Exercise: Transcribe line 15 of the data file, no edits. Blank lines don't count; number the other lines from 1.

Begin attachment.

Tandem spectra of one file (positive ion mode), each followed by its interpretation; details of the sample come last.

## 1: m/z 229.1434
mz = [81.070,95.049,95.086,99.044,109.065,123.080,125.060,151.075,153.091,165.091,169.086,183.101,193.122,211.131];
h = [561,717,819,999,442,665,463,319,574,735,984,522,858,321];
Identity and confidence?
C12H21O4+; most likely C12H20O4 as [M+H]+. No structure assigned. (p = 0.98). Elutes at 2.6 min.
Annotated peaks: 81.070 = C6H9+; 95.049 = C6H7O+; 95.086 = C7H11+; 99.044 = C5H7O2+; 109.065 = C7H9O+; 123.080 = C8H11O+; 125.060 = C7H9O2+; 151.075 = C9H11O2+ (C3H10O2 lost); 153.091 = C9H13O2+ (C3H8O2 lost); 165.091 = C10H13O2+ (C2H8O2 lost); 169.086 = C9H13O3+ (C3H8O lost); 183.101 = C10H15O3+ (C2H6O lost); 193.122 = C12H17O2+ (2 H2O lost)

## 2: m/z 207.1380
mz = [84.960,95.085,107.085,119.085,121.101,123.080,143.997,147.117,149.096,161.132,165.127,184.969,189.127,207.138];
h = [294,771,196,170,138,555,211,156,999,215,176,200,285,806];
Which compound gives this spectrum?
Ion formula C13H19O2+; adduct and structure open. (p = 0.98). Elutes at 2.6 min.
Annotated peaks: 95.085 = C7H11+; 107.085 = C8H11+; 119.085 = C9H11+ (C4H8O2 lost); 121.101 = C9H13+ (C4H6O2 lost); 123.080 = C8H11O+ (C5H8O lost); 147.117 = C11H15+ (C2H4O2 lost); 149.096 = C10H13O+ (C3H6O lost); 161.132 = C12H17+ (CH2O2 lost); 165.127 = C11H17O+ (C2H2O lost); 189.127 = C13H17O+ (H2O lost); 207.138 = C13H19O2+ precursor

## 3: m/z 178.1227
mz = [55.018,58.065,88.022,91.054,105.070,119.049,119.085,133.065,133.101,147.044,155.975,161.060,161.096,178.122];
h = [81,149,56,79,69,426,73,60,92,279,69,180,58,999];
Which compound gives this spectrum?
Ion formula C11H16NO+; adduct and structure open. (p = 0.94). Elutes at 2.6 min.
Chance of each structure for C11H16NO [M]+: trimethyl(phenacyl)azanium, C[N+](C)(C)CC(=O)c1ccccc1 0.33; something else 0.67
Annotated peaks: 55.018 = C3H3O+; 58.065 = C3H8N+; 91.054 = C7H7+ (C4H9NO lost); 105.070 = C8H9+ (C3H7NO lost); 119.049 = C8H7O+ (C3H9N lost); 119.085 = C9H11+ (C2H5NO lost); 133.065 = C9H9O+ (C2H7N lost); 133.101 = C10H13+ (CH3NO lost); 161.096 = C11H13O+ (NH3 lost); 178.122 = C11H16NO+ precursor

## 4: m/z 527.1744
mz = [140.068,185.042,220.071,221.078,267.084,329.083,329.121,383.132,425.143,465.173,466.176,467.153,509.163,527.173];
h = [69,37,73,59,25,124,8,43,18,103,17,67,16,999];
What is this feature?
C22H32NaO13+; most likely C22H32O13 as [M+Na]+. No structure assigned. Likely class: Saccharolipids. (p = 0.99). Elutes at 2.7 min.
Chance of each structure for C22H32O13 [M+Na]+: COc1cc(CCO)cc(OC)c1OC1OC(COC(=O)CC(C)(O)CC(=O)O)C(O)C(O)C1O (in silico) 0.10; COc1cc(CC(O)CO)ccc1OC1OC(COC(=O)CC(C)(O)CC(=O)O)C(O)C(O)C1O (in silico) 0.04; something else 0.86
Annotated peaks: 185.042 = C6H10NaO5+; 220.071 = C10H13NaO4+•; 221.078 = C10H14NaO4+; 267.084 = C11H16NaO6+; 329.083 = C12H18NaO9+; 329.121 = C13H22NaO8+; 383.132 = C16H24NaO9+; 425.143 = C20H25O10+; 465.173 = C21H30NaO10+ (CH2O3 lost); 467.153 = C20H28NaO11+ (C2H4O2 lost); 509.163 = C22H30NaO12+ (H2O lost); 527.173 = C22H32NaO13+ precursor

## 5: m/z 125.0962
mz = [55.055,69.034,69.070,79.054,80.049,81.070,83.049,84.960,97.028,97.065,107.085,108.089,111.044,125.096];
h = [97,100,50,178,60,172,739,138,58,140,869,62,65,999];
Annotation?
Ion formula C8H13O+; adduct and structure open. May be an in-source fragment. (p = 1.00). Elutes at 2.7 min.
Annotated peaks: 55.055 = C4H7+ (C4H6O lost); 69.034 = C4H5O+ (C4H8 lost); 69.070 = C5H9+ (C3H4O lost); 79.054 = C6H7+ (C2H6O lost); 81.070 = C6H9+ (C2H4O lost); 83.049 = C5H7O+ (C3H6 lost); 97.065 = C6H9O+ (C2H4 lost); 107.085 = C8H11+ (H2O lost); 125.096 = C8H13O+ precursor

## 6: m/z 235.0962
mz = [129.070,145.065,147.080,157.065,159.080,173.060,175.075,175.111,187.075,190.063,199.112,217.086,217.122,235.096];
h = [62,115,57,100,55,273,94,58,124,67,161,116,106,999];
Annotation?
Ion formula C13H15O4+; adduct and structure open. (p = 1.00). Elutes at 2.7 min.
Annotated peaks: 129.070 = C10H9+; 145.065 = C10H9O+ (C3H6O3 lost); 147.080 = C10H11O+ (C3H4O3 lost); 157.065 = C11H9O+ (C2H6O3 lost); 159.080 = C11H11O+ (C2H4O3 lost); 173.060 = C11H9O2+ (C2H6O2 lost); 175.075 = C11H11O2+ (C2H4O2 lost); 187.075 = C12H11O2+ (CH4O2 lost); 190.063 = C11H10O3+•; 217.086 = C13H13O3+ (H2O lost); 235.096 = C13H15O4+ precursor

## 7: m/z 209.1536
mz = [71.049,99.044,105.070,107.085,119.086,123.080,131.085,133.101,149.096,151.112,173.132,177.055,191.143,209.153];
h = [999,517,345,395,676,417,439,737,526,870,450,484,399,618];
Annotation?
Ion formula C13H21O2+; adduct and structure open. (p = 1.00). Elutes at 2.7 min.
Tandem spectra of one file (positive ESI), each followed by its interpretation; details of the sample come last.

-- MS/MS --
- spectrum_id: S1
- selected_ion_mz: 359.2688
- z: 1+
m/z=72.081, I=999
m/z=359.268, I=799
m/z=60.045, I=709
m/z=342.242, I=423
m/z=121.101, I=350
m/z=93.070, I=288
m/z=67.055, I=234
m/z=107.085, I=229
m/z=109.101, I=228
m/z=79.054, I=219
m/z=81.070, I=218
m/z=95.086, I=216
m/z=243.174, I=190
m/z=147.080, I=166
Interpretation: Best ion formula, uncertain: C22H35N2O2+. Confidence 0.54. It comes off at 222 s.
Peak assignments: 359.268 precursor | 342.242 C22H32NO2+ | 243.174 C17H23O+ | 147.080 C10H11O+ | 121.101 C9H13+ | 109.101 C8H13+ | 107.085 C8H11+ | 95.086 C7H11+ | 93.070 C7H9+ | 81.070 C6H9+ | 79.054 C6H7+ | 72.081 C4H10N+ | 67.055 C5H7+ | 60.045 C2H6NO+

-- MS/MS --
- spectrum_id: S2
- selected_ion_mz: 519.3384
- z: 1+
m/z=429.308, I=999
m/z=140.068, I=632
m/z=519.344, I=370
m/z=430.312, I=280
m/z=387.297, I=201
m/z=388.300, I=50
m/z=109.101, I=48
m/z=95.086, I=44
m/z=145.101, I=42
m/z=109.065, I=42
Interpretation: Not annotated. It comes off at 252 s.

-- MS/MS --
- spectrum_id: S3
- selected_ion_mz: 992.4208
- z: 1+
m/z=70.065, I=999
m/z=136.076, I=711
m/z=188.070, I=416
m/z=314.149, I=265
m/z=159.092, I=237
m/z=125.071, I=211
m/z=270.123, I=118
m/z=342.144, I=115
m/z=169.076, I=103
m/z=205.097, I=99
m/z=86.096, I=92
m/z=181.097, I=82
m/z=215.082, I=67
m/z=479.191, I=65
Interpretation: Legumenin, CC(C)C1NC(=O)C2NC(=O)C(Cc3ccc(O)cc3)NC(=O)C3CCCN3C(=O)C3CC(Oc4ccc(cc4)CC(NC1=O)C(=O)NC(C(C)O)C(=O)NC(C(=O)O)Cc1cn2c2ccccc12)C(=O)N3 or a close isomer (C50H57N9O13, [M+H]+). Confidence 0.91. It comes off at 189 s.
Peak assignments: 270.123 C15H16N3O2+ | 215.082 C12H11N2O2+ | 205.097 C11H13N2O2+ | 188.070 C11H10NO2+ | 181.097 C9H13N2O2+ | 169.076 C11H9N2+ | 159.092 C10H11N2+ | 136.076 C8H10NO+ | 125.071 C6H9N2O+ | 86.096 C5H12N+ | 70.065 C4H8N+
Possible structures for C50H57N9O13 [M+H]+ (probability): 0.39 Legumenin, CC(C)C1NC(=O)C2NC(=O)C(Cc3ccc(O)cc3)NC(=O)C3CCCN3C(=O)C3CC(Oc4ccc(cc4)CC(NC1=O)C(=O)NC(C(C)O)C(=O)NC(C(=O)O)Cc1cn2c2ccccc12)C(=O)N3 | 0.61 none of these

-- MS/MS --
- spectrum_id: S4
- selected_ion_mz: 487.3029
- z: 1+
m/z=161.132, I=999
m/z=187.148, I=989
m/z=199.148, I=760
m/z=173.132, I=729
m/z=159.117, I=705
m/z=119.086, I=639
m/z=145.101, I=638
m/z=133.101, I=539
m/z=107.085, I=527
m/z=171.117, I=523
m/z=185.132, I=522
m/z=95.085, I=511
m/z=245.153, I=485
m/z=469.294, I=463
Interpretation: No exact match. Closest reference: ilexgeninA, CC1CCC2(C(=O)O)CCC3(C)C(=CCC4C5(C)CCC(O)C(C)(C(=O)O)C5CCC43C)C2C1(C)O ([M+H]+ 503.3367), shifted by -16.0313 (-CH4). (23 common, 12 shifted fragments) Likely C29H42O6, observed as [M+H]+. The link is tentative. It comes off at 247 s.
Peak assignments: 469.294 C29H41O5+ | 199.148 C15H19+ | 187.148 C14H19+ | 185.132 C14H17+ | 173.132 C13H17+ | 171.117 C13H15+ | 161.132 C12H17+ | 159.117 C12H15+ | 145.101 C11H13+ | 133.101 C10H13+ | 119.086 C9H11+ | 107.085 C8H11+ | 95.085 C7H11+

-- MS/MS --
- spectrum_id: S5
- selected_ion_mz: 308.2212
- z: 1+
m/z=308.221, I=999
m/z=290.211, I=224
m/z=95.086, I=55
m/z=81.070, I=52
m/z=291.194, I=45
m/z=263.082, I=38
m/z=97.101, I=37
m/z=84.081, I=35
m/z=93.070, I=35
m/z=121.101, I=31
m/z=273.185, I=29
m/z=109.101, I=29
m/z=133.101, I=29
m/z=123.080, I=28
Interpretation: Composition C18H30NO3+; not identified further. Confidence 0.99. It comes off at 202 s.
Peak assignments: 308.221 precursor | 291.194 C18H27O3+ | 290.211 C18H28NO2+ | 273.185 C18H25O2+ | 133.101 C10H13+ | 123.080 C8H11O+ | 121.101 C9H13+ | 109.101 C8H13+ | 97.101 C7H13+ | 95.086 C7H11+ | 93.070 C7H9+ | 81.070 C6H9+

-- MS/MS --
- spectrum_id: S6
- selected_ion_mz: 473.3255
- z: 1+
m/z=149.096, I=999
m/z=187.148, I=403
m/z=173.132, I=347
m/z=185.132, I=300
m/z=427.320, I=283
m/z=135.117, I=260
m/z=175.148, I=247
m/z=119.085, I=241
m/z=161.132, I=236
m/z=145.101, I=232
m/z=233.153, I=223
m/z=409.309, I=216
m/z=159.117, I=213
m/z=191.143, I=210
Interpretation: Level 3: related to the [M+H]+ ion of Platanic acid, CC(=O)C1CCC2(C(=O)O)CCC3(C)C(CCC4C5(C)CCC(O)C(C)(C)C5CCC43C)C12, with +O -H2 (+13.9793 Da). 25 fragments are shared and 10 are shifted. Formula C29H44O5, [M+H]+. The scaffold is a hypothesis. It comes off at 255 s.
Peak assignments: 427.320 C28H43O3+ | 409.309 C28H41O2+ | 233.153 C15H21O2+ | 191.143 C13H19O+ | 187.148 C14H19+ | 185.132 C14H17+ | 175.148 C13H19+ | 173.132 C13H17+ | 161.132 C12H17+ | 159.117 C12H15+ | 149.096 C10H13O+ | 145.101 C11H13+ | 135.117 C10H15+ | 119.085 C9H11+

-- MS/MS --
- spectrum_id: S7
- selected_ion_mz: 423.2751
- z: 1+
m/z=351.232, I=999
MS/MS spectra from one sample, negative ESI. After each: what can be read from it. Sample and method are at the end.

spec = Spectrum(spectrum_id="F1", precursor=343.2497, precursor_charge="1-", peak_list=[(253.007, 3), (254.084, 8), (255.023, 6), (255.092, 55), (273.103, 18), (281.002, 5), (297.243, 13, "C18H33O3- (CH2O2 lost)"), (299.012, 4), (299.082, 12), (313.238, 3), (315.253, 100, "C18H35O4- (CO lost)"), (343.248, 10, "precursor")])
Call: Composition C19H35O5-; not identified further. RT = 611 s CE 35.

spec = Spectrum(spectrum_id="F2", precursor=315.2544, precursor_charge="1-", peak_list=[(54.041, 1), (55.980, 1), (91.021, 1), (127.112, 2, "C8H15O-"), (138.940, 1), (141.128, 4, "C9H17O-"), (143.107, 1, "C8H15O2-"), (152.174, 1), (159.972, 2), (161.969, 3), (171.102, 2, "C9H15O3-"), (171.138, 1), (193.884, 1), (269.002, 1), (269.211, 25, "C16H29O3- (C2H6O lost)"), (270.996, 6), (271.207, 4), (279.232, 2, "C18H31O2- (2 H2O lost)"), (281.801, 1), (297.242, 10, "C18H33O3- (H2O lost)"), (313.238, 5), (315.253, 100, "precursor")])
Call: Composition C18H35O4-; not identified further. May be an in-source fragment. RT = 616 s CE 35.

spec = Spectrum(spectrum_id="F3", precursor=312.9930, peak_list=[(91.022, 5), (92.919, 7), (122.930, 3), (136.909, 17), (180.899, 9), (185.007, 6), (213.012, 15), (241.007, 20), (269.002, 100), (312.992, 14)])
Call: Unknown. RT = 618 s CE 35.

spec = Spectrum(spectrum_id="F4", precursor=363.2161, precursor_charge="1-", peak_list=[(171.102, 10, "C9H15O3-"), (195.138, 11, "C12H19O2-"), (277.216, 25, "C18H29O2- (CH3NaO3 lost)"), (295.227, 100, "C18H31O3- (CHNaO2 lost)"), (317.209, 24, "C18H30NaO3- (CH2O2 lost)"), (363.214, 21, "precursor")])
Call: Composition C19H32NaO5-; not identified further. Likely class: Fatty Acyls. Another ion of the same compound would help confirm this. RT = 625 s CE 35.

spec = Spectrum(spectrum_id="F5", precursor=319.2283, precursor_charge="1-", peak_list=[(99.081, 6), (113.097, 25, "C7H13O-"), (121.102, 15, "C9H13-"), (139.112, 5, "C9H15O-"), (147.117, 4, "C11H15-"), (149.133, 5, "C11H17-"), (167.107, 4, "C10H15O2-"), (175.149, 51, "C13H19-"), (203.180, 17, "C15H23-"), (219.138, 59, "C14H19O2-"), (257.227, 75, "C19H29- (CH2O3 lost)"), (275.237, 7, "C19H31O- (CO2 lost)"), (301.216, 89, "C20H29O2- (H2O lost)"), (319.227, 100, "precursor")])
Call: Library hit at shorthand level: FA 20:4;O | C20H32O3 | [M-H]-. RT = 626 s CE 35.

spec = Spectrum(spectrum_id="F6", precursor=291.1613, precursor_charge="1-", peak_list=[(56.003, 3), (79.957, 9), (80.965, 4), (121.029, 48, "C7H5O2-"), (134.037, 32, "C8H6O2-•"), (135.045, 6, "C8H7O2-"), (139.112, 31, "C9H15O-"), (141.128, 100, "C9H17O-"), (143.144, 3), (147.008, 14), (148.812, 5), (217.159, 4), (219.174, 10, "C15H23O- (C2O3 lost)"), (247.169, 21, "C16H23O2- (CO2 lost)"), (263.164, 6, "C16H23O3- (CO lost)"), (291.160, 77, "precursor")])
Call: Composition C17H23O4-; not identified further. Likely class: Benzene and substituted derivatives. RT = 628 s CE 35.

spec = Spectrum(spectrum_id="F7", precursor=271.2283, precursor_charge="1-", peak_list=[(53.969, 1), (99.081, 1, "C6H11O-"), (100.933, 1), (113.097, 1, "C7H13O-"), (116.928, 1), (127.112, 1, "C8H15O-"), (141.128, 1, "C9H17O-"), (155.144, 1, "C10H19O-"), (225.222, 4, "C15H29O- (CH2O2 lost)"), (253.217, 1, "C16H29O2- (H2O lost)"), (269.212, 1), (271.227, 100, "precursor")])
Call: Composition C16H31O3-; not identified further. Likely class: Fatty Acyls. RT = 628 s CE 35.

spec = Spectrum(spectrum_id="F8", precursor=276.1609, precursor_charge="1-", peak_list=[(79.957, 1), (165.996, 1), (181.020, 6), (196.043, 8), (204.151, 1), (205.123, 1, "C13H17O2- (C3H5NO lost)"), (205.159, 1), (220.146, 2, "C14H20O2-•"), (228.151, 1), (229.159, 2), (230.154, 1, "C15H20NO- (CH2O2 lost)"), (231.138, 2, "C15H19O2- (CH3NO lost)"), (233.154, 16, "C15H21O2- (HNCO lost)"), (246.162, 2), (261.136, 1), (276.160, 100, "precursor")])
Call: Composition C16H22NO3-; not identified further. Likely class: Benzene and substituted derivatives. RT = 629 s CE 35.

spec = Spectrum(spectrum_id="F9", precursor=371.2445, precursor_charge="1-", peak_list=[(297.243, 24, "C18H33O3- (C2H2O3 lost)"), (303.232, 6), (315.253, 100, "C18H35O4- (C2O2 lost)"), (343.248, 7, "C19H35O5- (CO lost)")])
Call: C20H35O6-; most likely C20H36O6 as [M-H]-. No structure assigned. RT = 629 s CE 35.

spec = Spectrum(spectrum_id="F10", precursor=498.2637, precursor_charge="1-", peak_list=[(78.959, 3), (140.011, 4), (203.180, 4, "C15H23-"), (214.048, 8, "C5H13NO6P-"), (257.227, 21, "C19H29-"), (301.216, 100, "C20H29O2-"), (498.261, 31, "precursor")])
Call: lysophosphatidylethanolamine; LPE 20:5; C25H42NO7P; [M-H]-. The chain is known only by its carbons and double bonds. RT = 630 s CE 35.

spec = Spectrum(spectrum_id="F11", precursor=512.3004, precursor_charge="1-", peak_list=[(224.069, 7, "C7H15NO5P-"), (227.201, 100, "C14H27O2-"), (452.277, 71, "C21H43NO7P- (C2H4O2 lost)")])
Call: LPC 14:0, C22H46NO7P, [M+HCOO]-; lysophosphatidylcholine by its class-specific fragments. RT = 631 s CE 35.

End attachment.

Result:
mz = [55.018,58.065,88.022,91.054,105.070,119.049,119.085,133.065,133.101,147.044,155.975,161.060,161.096,178.122];